• A social life.  I don’t care what people say.  Love costs money.  I don’t go out to eat. I’ll go to a show to see a particular band, but I’m in no position to be buying anybody their drinks. I don’t do dates. Every person I’ve ever been with, we just skipped that part and went right to “relationship.” I try to be nice to people but sometimes I come off as rude or anti-social. I don’t play games and I’m not going to be someone I’m not or try to get you to like me. I try to not try too hard. I’m alone in this world and I’m trying to accept it.
  • My passenger seat.  It had to come out because my driver’s side door is stuck shut, so I had a choice: pay to get it fixed or find some other means of getting in and out of the car without giving myself a new bruise everytime. (Delivering pizza, you can easily get in and out of your car up to 20 or 30 times a day.) There’s also no air filter in my car and it’s leaking oil somewhere.
  • My mental health.  I’m not clinically depressed.  I get depressed when I get tired of fighting for my own well-being.  I get bitter when I look at society and see the kinds of work that gets rewarded and the kind that gets overshadowed.  I get upset about how successful people use their resources.  And I hate that there’s nothing you can do about it unless you become one on them.  Lately I’m reading way too many people’s facial expressions toward me as saying “fuck you, I’m better than you.”
  • Hope for the future.  I tell myself, if I’m going to be living like this the rest of my life, then who cares about saving for the future?  If this is my plateau, then maybe the end is something to look forward to.
  • Material possessions, family (breeding) and empowerment.  These are things I never much thought I’d have anyways.  I always figured that by forfeiting my chances in these areas, it would open up for me those avenues which I wanted to go down.  I was wrong.

Is it worth it?


Autonomy

December 9th, 2008

I started thinking about autonomy, first for personal reasons I won’t get into, but then as a concept in general.  I used to think of myself as autonomous.  I used to feel like the more time I spent by myself, working on myself, the better.  I felt really good about it for a few years.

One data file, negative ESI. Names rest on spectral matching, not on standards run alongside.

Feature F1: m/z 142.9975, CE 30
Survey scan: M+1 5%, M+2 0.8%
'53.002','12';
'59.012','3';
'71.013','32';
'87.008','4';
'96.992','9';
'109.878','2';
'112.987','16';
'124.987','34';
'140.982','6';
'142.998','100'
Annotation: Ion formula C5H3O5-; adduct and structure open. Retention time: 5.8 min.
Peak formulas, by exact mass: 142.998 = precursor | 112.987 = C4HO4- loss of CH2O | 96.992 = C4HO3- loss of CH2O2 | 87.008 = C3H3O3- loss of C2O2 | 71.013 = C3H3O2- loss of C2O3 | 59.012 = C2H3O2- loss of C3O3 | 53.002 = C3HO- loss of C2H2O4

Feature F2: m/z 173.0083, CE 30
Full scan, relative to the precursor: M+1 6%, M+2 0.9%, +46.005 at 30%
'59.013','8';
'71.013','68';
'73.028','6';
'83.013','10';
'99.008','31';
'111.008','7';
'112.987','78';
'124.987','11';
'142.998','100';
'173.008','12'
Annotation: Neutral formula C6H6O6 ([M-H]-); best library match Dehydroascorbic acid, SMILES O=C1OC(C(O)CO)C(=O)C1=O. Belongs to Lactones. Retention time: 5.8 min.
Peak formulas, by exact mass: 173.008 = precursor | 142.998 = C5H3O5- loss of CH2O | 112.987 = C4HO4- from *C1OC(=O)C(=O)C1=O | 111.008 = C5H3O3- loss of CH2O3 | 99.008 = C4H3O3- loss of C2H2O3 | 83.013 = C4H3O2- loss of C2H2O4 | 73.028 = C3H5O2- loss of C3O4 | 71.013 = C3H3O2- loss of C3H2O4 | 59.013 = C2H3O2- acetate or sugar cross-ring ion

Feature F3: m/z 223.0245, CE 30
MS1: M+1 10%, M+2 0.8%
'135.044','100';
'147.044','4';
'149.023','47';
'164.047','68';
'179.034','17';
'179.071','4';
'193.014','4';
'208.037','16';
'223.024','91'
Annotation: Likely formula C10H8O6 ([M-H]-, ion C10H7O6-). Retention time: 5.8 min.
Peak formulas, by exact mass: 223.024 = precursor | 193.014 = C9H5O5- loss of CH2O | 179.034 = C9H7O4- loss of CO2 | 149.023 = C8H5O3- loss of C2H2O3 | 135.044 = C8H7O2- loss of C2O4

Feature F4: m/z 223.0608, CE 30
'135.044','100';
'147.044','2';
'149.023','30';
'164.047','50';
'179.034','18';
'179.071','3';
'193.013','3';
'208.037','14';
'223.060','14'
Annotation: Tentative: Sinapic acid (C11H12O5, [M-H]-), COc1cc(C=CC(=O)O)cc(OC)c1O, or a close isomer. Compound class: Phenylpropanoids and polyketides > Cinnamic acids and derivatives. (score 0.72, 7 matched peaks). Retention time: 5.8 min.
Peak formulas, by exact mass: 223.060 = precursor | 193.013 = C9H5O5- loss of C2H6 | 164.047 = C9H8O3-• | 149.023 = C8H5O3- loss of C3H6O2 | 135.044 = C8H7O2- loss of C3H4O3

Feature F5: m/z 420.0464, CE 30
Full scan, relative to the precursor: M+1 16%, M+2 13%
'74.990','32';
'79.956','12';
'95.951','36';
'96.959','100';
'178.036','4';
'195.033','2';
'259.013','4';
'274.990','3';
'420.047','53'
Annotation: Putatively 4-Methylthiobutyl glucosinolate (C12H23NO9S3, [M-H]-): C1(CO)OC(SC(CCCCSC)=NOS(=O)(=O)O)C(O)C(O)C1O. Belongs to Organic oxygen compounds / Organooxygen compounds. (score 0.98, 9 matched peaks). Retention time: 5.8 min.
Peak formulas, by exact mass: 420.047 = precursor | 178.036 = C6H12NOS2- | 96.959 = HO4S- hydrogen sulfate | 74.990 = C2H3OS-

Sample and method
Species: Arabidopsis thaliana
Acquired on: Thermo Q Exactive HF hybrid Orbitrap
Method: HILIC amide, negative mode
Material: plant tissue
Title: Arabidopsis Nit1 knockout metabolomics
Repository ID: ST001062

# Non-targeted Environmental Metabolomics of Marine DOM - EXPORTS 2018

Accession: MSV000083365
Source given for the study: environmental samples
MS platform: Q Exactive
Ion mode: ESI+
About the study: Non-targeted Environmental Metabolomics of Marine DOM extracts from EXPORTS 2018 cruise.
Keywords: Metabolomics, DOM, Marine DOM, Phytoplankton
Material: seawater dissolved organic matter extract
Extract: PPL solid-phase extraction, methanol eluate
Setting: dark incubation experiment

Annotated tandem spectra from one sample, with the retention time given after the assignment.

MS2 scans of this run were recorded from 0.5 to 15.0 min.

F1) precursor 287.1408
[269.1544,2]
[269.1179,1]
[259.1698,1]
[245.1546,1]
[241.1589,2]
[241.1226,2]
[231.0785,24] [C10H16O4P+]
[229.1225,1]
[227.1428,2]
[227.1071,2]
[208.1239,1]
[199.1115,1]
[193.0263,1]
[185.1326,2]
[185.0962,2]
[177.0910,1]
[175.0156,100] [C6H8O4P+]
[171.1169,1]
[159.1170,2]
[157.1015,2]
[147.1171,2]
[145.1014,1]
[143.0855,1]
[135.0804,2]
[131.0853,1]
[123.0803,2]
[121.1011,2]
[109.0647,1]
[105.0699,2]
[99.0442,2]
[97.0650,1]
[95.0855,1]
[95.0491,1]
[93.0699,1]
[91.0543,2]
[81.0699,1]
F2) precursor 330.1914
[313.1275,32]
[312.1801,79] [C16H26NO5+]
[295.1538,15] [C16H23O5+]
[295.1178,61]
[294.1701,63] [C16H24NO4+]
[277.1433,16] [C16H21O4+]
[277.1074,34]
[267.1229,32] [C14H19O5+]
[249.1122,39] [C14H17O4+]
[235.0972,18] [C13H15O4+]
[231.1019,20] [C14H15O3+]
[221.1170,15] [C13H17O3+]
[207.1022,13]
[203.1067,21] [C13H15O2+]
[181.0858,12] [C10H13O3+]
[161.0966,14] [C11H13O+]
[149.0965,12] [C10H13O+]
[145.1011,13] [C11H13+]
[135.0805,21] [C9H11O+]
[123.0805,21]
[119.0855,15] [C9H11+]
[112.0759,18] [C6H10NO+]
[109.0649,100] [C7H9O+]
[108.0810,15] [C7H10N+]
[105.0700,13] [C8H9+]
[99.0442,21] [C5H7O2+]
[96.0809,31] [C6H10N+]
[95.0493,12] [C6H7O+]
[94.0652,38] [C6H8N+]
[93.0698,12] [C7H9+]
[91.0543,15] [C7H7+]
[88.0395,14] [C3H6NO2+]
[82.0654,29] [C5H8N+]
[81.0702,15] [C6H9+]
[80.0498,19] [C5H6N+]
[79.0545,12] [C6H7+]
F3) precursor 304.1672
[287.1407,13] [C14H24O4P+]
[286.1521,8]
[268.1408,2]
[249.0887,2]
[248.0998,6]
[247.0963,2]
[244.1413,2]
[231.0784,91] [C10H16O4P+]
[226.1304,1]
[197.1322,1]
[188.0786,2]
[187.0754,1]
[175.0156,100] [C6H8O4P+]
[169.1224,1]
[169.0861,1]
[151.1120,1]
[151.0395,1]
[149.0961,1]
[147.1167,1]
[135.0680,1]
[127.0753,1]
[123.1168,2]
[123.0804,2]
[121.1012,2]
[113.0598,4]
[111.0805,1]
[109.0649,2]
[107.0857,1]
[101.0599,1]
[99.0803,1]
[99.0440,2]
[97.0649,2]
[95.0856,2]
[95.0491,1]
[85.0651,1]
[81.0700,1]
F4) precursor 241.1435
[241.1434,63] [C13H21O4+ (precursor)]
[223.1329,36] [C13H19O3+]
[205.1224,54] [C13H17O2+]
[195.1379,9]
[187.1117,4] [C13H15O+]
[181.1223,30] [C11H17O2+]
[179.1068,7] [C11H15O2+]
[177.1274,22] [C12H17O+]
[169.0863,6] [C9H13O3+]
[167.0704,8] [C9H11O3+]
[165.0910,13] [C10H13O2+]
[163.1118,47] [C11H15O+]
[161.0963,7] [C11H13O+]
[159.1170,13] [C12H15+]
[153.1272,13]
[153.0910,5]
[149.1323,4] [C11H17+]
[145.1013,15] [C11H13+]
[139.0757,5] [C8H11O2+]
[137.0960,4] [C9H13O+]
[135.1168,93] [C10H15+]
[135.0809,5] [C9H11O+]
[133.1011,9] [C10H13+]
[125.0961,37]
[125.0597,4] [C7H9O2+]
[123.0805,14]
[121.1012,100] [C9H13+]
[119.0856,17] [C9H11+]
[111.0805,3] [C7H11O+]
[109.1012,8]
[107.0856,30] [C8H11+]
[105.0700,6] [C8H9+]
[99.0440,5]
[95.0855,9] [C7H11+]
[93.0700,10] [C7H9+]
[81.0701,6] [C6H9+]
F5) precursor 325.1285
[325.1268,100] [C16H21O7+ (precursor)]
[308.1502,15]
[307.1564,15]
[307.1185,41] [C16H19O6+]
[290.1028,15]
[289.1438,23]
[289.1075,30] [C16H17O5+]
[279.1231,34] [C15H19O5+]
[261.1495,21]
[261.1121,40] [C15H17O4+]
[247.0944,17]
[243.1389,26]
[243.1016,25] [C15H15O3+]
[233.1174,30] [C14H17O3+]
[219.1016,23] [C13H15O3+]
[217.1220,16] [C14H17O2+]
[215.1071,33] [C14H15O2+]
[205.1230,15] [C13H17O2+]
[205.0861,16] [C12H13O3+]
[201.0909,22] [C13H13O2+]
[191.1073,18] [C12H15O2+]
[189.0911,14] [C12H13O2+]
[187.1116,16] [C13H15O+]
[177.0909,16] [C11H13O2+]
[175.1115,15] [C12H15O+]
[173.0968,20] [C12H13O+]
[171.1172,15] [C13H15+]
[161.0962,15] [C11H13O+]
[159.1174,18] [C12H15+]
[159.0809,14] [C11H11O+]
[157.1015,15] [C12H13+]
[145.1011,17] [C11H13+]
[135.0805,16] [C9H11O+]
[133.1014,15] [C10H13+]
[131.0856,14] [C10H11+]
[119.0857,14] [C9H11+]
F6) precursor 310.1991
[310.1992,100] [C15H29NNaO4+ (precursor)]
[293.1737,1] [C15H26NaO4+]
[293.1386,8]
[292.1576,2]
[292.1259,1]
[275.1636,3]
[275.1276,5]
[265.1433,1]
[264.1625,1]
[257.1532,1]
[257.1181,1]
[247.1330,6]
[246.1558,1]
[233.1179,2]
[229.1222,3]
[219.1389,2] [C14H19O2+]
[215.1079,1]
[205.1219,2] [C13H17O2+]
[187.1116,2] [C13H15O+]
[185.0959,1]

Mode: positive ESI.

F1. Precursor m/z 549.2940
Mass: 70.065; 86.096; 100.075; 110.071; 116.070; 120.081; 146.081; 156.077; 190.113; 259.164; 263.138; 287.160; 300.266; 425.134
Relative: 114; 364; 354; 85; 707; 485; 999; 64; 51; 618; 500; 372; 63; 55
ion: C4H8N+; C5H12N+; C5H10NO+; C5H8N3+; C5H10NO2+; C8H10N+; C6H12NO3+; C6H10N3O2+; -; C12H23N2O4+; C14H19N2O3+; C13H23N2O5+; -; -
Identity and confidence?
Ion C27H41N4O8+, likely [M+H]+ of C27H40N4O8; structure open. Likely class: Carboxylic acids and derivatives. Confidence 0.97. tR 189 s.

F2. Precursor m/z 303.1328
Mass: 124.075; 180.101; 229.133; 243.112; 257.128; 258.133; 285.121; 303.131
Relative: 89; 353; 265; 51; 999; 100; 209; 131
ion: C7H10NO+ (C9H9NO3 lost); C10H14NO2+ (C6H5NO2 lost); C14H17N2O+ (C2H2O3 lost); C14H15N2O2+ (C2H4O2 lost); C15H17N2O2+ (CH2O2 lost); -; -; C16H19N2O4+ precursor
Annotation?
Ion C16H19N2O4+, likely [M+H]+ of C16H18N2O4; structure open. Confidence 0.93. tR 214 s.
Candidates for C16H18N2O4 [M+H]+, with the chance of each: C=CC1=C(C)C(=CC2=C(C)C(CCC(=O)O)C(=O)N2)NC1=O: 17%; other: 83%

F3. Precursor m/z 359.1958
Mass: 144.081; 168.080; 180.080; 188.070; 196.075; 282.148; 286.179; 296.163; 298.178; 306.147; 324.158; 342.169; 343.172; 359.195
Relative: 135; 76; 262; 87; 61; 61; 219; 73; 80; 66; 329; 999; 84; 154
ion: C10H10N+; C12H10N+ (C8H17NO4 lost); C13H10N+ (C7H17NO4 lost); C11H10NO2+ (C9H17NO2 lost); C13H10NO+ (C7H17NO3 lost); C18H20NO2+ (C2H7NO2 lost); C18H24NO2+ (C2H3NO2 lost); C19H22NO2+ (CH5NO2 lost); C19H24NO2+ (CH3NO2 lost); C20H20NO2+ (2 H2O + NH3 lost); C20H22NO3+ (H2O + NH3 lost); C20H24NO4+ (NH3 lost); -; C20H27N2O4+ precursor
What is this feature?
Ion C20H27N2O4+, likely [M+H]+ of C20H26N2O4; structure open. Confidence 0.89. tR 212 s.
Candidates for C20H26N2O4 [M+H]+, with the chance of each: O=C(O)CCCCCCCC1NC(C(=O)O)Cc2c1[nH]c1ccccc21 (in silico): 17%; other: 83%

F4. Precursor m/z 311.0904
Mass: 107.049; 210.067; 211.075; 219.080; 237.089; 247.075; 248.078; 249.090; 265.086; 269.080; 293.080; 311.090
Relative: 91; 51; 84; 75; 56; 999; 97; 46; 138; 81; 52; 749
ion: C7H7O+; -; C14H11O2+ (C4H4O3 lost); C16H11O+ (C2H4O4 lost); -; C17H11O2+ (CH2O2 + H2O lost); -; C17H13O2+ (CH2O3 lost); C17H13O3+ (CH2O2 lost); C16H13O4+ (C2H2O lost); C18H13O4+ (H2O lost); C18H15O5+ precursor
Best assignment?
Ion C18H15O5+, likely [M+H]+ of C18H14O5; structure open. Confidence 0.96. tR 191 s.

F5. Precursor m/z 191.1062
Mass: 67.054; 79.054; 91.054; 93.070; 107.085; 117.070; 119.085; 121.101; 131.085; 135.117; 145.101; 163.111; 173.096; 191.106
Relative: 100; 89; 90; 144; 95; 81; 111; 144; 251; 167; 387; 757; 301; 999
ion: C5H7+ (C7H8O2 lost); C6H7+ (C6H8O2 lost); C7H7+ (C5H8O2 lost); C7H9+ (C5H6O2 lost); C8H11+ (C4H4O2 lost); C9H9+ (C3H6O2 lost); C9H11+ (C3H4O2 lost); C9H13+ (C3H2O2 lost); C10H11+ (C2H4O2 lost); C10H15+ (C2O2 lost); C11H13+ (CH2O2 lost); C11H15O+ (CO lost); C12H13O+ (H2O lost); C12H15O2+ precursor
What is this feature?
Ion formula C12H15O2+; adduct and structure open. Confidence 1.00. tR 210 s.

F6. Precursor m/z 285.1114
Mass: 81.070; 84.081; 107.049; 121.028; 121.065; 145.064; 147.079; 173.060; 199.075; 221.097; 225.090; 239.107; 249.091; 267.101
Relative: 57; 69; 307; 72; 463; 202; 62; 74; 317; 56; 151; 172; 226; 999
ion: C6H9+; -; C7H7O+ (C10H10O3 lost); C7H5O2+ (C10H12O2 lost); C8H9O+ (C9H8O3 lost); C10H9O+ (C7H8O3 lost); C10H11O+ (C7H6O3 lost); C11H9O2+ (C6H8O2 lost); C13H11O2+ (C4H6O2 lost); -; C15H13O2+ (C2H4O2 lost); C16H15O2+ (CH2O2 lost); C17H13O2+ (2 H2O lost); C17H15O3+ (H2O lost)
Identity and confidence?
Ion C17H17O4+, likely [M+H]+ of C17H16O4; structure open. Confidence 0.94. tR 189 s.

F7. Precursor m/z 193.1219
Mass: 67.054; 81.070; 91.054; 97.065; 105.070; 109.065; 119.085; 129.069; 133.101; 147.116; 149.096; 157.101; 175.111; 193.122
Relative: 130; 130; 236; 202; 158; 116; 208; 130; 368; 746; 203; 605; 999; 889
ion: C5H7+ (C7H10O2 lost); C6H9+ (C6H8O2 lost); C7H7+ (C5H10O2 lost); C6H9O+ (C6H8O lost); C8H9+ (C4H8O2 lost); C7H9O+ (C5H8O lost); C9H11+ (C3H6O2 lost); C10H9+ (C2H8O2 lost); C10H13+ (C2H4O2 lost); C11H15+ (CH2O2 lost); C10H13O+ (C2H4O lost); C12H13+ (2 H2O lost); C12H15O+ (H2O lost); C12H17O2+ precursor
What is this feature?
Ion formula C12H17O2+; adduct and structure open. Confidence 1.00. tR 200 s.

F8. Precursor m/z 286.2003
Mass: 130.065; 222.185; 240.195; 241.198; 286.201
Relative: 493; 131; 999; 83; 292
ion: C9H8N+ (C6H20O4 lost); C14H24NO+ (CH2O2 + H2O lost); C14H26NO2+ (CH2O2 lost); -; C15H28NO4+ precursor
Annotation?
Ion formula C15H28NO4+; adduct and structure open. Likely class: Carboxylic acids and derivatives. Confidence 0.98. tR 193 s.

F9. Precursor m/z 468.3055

The problem was that autonomy is a myth.  In my time of autonomy, I was connected to people and things that kept me going.  Without the friends I had at the time, who were interested in the kinds of things I was doing, not to mention the no-pressure job and college life, none of it would have worked.  I found that out eventually, as I looked around and all of a sudden felt like no one cared.  All those things were gone, and it was just me.

Jackson Pollock, the quintessential autonomous artist, was actually surprisingly connected, not to people, but to nature.  The problem was he didn’t know what he was doing, and since art was still thought to be an expression of the ego, his ego consumed him.

I guess I’m writing about alienation.  It’s the unfortunate byproduct created by the myth of autonomy.  When you think you’re separate from the things supporting you, then there’s nothing to keep those things from falling away.  I feel like that happened to me when I was 26.   It took a while for me to figure it out.  And now I know I don’t want to be separated from stuff.  I need a certain amount of myself projected outward.  I need other people to challenge me.  I need things I’m not used to.

I know I have a depression problem, and I try to manage it.  I think about the way I feel right now, and in a way it’s OK because I know it’s temporary.  But there are healthy and unhealthy ways to deal with your emotions.  I tend to deal with negative emotions in an unhealthy way because it makes me feel connected to things.  I spiral down into myself.  If I’m connected to things, then it’s easier to avoid that.

It’s winter.  I really want to try not to get too sucked into my own head like I usually do this time of year.  I want to keep going out and seeing people and having a public life.  I’ve been doing much better at music now that I’m not trying so hard.  At least I feel like I am, and I’m enjoying it more.  I guess it could go either way.


First Dates and Fourtrack Tapes

August 24th, 2008

The normal thing for people to do it seems is make a lot of mistakes in high school, have a lot of fun and adventure in college, and then take what you get out of it in your mid-twenties and turn it into a “life.”  Turn your job into a career, buy a house, marry whoever you’re with, and become an “adult.”  I’ve always felt like I was 5-10 years behind.  My mistakes are more spread out.  My adventures have been a little less adventurous (camping in the badlands vs. backpacking through Europe.)  I hardly started dating by the time most of the people I know had met the person they were going to end up with.  The relationship I was in at 25 created more issues than it resolved.